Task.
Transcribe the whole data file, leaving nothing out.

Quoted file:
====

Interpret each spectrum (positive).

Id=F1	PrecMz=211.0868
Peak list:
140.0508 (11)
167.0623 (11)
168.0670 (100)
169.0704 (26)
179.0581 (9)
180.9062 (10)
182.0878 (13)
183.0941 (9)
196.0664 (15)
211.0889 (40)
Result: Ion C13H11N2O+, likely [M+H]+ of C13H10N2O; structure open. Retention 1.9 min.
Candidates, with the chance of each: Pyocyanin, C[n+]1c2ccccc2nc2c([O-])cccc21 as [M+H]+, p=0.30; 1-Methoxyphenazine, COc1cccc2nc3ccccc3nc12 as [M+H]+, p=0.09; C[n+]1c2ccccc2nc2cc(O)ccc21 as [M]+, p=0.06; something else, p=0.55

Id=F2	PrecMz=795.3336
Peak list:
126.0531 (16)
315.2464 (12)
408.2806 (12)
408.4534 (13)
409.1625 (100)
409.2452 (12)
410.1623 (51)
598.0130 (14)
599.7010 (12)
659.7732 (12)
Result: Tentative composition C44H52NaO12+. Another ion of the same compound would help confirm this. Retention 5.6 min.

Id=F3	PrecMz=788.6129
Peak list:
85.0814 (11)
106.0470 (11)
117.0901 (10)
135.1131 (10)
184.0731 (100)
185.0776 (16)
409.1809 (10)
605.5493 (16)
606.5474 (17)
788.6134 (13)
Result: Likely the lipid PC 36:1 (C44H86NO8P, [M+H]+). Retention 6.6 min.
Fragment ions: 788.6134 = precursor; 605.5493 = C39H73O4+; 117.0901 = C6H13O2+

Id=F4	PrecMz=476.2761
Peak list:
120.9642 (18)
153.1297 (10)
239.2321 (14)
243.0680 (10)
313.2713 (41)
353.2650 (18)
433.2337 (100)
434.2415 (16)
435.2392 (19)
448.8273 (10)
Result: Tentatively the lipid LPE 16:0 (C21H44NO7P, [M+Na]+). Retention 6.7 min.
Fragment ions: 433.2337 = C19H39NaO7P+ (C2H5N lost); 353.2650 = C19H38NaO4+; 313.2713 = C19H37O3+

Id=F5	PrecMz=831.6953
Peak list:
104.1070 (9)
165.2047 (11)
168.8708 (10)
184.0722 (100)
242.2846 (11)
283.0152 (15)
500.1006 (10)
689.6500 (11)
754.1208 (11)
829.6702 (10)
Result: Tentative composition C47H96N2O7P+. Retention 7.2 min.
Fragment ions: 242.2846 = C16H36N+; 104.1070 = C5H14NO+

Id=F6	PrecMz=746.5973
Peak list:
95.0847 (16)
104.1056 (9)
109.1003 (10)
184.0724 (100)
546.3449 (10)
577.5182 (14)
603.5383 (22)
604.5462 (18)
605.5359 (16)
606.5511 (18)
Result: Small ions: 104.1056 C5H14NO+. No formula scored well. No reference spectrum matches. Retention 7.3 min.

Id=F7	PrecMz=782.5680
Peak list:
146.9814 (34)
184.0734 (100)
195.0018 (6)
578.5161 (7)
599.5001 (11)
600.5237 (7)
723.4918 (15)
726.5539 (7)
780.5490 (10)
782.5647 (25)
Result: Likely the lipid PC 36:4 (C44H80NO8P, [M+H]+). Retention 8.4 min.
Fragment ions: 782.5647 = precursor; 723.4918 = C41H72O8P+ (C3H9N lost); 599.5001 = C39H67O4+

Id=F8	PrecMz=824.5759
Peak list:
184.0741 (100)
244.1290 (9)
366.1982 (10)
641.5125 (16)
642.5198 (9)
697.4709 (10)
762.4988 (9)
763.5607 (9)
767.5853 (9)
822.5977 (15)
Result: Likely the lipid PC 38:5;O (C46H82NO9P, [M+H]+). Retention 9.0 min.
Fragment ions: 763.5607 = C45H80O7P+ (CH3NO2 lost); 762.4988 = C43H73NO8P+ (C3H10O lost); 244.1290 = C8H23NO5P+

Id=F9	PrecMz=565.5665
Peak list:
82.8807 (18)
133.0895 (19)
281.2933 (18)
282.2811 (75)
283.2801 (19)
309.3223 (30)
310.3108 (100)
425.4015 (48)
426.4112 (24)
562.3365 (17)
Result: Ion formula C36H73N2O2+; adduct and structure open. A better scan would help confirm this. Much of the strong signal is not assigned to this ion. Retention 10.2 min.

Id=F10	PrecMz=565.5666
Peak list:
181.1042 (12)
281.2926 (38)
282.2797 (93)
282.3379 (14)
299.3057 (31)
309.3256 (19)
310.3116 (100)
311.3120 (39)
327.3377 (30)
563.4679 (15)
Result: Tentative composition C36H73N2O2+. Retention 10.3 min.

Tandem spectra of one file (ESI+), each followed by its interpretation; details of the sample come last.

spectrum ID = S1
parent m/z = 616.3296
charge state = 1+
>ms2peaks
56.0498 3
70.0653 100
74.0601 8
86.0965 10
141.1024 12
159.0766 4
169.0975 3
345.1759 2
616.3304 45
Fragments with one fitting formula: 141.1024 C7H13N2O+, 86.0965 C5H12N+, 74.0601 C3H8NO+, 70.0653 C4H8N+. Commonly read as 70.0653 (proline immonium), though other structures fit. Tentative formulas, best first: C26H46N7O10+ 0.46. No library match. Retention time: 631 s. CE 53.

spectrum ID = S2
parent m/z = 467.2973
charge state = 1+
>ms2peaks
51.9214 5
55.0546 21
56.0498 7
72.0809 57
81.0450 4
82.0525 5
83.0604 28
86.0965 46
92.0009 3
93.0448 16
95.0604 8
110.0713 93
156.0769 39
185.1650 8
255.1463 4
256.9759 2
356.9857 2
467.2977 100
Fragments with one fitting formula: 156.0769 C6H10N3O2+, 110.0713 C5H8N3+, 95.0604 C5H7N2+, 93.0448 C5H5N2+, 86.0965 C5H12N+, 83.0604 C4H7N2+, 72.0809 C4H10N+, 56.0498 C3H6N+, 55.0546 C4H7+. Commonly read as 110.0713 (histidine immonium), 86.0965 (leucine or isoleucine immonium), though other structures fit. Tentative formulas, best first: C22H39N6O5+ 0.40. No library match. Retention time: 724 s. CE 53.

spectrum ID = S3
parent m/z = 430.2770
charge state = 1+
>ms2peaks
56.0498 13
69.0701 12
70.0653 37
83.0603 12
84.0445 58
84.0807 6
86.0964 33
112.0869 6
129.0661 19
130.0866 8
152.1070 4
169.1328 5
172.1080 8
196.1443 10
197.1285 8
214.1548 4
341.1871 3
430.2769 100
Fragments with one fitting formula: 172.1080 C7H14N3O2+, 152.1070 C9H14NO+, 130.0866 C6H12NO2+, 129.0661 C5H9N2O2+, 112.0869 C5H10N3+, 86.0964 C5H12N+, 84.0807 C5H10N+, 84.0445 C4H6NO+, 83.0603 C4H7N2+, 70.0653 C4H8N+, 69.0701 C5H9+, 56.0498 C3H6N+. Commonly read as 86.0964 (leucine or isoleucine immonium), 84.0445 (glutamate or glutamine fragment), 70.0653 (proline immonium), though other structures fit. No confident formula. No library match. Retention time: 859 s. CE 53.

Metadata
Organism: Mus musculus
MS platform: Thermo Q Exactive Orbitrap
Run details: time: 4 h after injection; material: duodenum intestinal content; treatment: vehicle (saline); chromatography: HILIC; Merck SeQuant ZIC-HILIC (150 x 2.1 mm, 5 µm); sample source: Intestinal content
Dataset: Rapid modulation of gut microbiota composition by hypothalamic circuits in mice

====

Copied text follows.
Interpret each spectrum (positive).

Id=F1	PrecMz=211.0868
Peak list:
140.0508 (11)
167.0623 (11)
168.0670 (100)
169.0704 (26)
179.0581 (9)
180.9062 (10)
182.0878 (13)
183.0941 (9)
196.0664 (15)
211.0889 (40)
Result: Ion C13H11N2O+, likely [M+H]+ of C13H10N2O; structure open. Retention 1.9 min.
Candidates, with the chance of each: Pyocyanin, C[n+]1c2ccccc2nc2c([O-])cccc21 as [M+H]+, p=0.30; 1-Methoxyphenazine, COc1cccc2nc3ccccc3nc12 as [M+H]+, p=0.09; C[n+]1c2ccccc2nc2cc(O)ccc21 as [M]+, p=0.06; something else, p=0.55

Id=F2	PrecMz=795.3336
Peak list:
126.0531 (16)
315.2464 (12)
408.2806 (12)
408.4534 (13)
409.1625 (100)
409.2452 (12)
410.1623 (51)
598.0130 (14)
599.7010 (12)
659.7732 (12)
Result: Tentative composition C44H52NaO12+. Another ion of the same compound would help confirm this. Retention 5.6 min.

Id=F3	PrecMz=788.6129
Peak list:
85.0814 (11)
106.0470 (11)
117.0901 (10)
135.1131 (10)
184.0731 (100)
185.0776 (16)
409.1809 (10)
605.5493 (16)
606.5474 (17)
788.6134 (13)
Result: Likely the lipid PC 36:1 (C44H86NO8P, [M+H]+). Retention 6.6 min.
Fragment ions: 788.6134 = precursor; 605.5493 = C39H73O4+; 117.0901 = C6H13O2+

Id=F4	PrecMz=476.2761
Peak list:
120.9642 (18)
153.1297 (10)
239.2321 (14)
243.0680 (10)
313.2713 (41)
353.2650 (18)
433.2337 (100)
434.2415 (16)
435.2392 (19)
448.8273 (10)
Result: Tentatively the lipid LPE 16:0 (C21H44NO7P, [M+Na]+). Retention 6.7 min.
Fragment ions: 433.2337 = C19H39NaO7P+ (C2H5N lost); 353.2650 = C19H38NaO4+; 313.2713 = C19H37O3+

Id=F5	PrecMz=831.6953
Peak list:
104.1070 (9)
165.2047 (11)
168.8708 (10)
184.0722 (100)
242.2846 (11)
283.0152 (15)
500.1006 (10)
689.6500 (11)
754.1208 (11)
829.6702 (10)
Result: Tentative composition C47H96N2O7P+. Retention 7.2 min.
Fragment ions: 242.2846 = C16H36N+; 104.1070 = C5H14NO+

Id=F6	PrecMz=746.5973
Peak list:
95.0847 (16)
104.1056 (9)
109.1003 (10)
184.0724 (100)
546.3449 (10)
577.5182 (14)
603.5383 (22)
604.5462 (18)
605.5359 (16)
606.5511 (18)
Result: Small ions: 104.1056 C5H14NO+. No formula scored well. No reference spectrum matches. Retention 7.3 min.

Id=F7	PrecMz=782.5680
Peak list:
146.9814 (34)
184.0734 (100)
195.0018 (6)
578.5161 (7)
599.5001 (11)
600.5237 (7)
723.4918 (15)
726.5539 (7)
780.5490 (10)
782.5647 (25)
Result: Likely the lipid PC 36:4 (C44H80NO8P, [M+H]+). Retention 8.4 min.
Fragment ions: 782.5647 = precursor; 723.4918 = C41H72O8P+ (C3H9N lost); 599.5001 = C39H67O4+

Id=F8	PrecMz=824.5759
Peak list:
184.0741 (100)
244.1290 (9)
366.1982 (10)
641.5125 (16)
642.5198 (9)
697.4709 (10)
762.4988 (9)
763.5607 (9)
767.5853 (9)
822.5977 (15)
Result: Likely the lipid PC 38:5;O (C46H82NO9P, [M+H]+). Retention 9.0 min.
Fragment ions: 763.5607 = C45H80O7P+ (CH3NO2 lost); 762.4988 = C43H73NO8P+ (C3H10O lost); 244.1290 = C8H23NO5P+

Id=F9	PrecMz=565.5665
Peak list:
82.8807 (18)
133.0895 (19)
281.2933 (18)
282.2811 (75)
283.2801 (19)
309.3223 (30)
310.3108 (100)
425.4015 (48)
426.4112 (24)
562.3365 (17)
Result: Ion formula C36H73N2O2+; adduct and structure open. A better scan would help confirm this. Much of the strong signal is not assigned to this ion. Retention 10.2 min.

Id=F10	PrecMz=565.5666
Peak list:
181.1042 (12)
281.2926 (38)
282.2797 (93)
282.3379 (14)
299.3057 (31)
309.3256 (19)
310.3116 (100)
311.3120 (39)
327.3377 (30)
563.4679 (15)
Result: Tentative composition C36H73N2O2+. Retention 10.3 min.

Tandem spectra of one file (ESI+), each followed by its interpretation; details of the sample come last.

spectrum ID = S1
parent m/z = 616.3296
charge state = 1+
>ms2peaks
56.0498 3
70.0653 100
74.0601 8
86.0965 10
141.1024 12
159.0766 4
169.0975 3
345.1759 2
616.3304 45
Fragments with one fitting formula: 141.1024 C7H13N2O+, 86.0965 C5H12N+, 74.0601 C3H8NO+, 70.0653 C4H8N+. Commonly read as 70.0653 (proline immonium), though other structures fit. Tentative formulas, best first: C26H46N7O10+ 0.46. No library match. Retention time: 631 s. CE 53.

spectrum ID = S2
parent m/z = 467.2973
charge state = 1+
>ms2peaks
51.9214 5
55.0546 21
56.0498 7
72.0809 57
81.0450 4
82.0525 5
83.0604 28
86.0965 46
92.0009 3
93.0448 16
95.0604 8
110.0713 93
156.0769 39
185.1650 8
255.1463 4
256.9759 2
356.9857 2
467.2977 100
Fragments with one fitting formula: 156.0769 C6H10N3O2+, 110.0713 C5H8N3+, 95.0604 C5H7N2+, 93.0448 C5H5N2+, 86.0965 C5H12N+, 83.0604 C4H7N2+, 72.0809 C4H10N+, 56.0498 C3H6N+, 55.0546 C4H7+. Commonly read as 110.0713 (histidine immonium), 86.0965 (leucine or isoleucine immonium), though other structures fit. Tentative formulas, best first: C22H39N6O5+ 0.40. No library match. Retention time: 724 s. CE 53.

spectrum ID = S3
parent m/z = 430.2770
charge state = 1+
>ms2peaks
56.0498 13
69.0701 12
70.0653 37
83.0603 12
84.0445 58
84.0807 6
86.0964 33
112.0869 6
129.0661 19
130.0866 8
152.1070 4
169.1328 5
172.1080 8
196.1443 10
197.1285 8
214.1548 4
341.1871 3
430.2769 100
Fragments with one fitting formula: 172.1080 C7H14N3O2+, 152.1070 C9H14NO+, 130.0866 C6H12NO2+, 129.0661 C5H9N2O2+, 112.0869 C5H10N3+, 86.0964 C5H12N+, 84.0807 C5H10N+, 84.0445 C4H6NO+, 83.0603 C4H7N2+, 70.0653 C4H8N+, 69.0701 C5H9+, 56.0498 C3H6N+. Commonly read as 86.0964 (leucine or isoleucine immonium), 84.0445 (glutamate or glutamine fragment), 70.0653 (proline immonium), though other structures fit. No confident formula. No library match. Retention time: 859 s. CE 53.

Metadata
Organism: Mus musculus
MS platform: Thermo Q Exactive Orbitrap
Run details: time: 4 h after injection; material: duodenum intestinal content; treatment: vehicle (saline); chromatography: HILIC; Merck SeQuant ZIC-HILIC (150 x 2.1 mm, 5 µm); sample source: Intestinal content
Dataset: Rapid modulation of gut microbiota composition by hypothalamic circuits in mice